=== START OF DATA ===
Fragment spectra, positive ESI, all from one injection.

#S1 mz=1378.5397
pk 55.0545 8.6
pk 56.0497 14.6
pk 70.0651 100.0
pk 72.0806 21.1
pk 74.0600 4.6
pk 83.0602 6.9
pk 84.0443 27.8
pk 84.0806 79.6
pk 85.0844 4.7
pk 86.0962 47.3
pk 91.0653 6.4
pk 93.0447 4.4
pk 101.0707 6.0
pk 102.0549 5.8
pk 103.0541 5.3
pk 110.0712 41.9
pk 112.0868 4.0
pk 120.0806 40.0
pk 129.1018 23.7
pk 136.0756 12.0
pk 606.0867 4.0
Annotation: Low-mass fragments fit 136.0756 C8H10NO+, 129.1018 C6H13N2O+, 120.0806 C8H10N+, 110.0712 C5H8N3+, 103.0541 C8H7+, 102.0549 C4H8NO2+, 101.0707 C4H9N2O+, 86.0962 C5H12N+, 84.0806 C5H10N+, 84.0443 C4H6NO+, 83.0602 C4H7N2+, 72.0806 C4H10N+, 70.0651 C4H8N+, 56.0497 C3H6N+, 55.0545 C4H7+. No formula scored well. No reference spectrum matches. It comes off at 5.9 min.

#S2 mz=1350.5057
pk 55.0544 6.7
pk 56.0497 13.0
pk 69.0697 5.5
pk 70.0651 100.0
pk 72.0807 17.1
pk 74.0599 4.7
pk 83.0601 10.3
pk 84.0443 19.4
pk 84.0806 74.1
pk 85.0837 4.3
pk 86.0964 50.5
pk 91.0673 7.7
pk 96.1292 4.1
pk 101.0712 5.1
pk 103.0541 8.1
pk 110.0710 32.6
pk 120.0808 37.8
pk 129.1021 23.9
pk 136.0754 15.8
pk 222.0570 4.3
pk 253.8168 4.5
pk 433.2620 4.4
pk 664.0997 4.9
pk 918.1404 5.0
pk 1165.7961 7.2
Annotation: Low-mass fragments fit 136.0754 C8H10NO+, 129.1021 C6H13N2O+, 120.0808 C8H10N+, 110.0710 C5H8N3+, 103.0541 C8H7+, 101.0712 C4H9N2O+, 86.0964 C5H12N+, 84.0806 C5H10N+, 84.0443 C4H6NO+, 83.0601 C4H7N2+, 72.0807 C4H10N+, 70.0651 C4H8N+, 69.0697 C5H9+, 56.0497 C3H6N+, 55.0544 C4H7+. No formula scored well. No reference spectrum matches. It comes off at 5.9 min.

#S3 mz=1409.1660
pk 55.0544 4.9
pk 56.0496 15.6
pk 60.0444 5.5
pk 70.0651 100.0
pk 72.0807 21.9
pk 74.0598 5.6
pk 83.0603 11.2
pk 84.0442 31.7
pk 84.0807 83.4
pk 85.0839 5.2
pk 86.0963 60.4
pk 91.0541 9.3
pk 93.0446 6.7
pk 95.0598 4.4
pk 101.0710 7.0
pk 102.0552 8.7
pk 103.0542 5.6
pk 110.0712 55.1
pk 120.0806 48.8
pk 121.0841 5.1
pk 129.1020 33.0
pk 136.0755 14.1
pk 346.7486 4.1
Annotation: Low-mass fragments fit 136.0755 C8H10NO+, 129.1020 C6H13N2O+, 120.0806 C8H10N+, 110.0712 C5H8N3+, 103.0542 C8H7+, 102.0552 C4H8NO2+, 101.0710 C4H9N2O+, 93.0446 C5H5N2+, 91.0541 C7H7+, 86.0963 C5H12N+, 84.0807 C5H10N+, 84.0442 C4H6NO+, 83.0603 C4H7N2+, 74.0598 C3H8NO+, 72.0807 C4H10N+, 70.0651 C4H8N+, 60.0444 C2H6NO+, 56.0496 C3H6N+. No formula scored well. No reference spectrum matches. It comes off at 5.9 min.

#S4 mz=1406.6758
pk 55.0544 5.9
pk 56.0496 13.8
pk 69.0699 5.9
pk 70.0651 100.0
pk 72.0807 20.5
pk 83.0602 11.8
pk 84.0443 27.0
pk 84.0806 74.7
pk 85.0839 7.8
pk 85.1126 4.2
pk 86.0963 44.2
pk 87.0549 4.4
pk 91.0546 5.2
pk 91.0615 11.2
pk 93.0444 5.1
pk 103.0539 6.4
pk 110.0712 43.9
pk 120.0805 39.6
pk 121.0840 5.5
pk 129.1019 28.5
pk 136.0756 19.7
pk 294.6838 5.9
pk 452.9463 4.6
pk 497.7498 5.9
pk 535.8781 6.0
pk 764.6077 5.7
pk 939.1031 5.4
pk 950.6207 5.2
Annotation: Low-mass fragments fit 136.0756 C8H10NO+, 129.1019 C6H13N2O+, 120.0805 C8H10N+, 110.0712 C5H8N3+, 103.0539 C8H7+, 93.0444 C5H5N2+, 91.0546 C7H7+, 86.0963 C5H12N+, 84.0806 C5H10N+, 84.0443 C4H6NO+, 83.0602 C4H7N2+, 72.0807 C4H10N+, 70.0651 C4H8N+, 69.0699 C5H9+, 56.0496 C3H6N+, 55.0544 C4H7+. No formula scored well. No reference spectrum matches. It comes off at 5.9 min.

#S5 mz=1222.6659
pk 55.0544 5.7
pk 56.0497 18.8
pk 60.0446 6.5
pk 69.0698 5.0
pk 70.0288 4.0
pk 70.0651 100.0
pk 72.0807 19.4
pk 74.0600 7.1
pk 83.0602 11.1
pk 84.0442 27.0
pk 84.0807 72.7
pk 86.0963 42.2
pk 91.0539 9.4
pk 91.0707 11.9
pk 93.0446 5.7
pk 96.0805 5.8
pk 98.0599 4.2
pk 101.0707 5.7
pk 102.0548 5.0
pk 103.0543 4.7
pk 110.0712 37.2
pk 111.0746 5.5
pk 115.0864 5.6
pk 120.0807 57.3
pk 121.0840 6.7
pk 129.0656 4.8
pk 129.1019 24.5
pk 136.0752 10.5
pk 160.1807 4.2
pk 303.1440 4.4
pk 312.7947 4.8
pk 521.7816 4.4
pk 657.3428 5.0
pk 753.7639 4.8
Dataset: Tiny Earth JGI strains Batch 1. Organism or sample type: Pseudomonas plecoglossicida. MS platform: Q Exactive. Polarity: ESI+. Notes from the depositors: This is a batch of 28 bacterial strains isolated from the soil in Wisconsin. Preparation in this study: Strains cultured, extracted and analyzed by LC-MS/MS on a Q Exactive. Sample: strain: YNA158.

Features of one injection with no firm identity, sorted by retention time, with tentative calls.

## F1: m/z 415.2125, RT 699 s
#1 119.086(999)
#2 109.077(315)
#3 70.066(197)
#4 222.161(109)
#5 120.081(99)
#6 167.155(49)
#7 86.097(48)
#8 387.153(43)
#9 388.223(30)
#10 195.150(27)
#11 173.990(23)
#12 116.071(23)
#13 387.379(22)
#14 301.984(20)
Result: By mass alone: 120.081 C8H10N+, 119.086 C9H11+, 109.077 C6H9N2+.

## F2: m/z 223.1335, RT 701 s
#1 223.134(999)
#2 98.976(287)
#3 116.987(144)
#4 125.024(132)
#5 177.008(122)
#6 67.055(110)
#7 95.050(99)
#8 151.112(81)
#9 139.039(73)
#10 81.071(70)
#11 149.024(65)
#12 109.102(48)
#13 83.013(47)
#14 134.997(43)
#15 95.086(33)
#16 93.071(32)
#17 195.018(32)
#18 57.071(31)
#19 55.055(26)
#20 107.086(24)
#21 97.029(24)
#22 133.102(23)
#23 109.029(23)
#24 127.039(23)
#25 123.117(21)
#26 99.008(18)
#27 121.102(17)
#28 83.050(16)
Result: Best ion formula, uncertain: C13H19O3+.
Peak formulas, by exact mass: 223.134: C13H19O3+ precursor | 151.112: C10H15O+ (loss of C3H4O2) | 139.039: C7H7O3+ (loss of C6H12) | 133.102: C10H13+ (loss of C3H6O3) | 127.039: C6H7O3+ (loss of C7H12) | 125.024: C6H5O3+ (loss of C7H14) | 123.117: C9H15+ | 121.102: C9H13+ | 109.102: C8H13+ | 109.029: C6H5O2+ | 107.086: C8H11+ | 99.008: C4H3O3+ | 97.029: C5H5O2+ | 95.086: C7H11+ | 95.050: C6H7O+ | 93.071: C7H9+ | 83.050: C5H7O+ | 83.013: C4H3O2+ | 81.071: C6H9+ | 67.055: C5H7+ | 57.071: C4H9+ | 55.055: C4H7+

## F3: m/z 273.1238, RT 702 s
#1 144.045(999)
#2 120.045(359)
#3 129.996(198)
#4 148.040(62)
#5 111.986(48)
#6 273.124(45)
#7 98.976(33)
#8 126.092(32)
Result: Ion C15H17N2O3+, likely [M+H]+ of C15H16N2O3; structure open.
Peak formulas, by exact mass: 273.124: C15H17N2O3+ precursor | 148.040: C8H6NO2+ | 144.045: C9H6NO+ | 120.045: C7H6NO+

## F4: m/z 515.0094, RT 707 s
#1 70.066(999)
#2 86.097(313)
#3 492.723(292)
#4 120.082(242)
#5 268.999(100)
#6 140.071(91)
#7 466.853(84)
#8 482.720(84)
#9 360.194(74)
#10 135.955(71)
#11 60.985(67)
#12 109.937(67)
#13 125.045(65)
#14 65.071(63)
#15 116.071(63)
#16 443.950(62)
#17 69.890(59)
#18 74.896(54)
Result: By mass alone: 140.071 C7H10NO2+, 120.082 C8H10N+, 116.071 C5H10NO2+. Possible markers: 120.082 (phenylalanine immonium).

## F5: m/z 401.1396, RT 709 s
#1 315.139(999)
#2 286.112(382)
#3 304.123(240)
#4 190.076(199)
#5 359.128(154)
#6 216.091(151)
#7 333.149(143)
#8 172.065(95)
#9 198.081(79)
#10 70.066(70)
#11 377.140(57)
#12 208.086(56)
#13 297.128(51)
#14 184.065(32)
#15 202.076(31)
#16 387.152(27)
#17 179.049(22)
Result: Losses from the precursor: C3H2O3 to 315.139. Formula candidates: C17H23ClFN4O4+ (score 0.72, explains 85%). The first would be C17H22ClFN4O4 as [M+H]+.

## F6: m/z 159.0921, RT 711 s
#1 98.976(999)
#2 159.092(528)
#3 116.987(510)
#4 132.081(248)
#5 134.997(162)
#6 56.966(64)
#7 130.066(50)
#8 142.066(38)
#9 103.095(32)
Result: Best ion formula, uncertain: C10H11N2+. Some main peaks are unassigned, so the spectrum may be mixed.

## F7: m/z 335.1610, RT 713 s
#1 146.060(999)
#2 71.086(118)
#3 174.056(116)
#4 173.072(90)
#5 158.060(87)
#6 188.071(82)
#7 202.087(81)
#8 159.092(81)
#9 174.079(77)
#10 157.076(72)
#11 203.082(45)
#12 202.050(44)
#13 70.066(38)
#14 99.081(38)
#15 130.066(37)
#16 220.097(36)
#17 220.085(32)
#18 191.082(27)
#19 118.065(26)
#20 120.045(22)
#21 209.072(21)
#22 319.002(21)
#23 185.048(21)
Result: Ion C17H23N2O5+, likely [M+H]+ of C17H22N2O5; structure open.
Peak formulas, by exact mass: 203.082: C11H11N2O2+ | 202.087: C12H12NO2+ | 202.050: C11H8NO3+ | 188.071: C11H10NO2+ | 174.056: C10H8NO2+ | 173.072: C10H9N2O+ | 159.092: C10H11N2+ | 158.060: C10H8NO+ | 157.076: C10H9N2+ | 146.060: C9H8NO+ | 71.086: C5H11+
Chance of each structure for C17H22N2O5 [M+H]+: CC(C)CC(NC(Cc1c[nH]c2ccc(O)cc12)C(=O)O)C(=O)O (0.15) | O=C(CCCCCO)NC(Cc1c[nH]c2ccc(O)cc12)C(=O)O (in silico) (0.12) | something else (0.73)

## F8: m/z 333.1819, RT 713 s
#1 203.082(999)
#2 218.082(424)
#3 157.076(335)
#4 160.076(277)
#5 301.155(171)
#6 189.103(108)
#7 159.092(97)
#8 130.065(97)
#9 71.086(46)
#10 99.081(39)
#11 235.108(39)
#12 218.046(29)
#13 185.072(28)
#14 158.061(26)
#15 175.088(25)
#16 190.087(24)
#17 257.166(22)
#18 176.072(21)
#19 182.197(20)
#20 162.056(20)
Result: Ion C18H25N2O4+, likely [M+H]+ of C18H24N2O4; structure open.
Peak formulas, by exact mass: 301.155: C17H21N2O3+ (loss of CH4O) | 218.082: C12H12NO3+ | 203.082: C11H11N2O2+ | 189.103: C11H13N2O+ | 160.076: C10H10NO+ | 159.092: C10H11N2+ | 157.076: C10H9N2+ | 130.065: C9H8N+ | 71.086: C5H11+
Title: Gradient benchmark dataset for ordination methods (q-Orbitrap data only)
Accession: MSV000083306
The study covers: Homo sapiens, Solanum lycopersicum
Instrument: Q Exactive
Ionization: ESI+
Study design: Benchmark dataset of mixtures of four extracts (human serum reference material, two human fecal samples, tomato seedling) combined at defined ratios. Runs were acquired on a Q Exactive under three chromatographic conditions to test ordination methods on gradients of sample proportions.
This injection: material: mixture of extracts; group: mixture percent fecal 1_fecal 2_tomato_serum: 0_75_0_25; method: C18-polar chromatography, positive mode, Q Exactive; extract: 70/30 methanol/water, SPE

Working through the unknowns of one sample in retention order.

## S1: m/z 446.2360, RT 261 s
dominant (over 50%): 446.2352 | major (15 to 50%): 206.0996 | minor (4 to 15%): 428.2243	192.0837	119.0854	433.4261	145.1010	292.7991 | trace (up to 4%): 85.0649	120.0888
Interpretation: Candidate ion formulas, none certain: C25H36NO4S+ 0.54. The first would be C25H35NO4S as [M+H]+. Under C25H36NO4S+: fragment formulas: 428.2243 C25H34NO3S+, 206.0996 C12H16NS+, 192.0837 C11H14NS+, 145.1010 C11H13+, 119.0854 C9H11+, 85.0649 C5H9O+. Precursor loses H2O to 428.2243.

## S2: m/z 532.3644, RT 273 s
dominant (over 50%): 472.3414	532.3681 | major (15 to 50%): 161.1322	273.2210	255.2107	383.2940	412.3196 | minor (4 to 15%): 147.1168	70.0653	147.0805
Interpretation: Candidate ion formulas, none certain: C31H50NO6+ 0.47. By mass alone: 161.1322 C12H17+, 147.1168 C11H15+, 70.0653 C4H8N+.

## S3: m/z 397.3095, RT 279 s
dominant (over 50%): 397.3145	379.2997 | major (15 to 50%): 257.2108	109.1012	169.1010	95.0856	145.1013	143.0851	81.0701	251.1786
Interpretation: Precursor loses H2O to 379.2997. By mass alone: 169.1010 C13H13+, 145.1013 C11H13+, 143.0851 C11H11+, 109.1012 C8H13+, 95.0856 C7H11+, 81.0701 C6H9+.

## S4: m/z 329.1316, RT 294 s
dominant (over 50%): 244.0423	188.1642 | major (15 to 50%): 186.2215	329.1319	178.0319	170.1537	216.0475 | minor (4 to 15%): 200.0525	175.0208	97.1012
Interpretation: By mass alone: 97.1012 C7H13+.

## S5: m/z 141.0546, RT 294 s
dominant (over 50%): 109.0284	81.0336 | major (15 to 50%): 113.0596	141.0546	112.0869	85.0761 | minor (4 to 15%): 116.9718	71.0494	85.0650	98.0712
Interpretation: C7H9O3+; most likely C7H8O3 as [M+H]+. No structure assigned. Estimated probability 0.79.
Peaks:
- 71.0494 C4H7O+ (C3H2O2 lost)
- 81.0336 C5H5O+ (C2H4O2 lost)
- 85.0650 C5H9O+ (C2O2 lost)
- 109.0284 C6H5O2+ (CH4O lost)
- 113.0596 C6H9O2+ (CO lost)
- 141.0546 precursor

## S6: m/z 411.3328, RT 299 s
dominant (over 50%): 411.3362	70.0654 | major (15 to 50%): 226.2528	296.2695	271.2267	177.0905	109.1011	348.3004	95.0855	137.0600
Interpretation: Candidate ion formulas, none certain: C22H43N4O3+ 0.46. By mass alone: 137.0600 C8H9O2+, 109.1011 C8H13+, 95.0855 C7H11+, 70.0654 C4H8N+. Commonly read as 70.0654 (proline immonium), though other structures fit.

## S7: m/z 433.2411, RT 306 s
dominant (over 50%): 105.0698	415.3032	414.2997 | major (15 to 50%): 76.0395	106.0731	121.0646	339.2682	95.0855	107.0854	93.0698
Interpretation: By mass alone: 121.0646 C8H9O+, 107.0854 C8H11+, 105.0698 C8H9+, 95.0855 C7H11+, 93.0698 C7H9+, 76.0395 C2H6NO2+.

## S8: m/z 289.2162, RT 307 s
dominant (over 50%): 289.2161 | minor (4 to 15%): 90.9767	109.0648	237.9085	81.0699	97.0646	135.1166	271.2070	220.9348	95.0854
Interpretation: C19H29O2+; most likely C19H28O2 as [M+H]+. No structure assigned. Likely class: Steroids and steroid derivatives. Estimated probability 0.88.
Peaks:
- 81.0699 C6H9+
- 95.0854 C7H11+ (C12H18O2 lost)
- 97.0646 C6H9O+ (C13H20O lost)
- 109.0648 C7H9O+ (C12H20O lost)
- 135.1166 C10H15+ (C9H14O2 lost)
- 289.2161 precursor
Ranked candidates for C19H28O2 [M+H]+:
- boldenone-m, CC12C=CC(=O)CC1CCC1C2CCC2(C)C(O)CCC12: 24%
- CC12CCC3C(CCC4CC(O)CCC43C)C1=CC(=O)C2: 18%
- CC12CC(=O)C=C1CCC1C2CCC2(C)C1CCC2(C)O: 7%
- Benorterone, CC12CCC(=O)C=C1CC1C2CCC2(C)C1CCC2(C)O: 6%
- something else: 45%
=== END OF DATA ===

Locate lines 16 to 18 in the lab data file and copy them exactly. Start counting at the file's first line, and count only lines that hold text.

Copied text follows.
pk 102.0549 5.8
pk 103.0541 5.3
pk 110.0712 41.9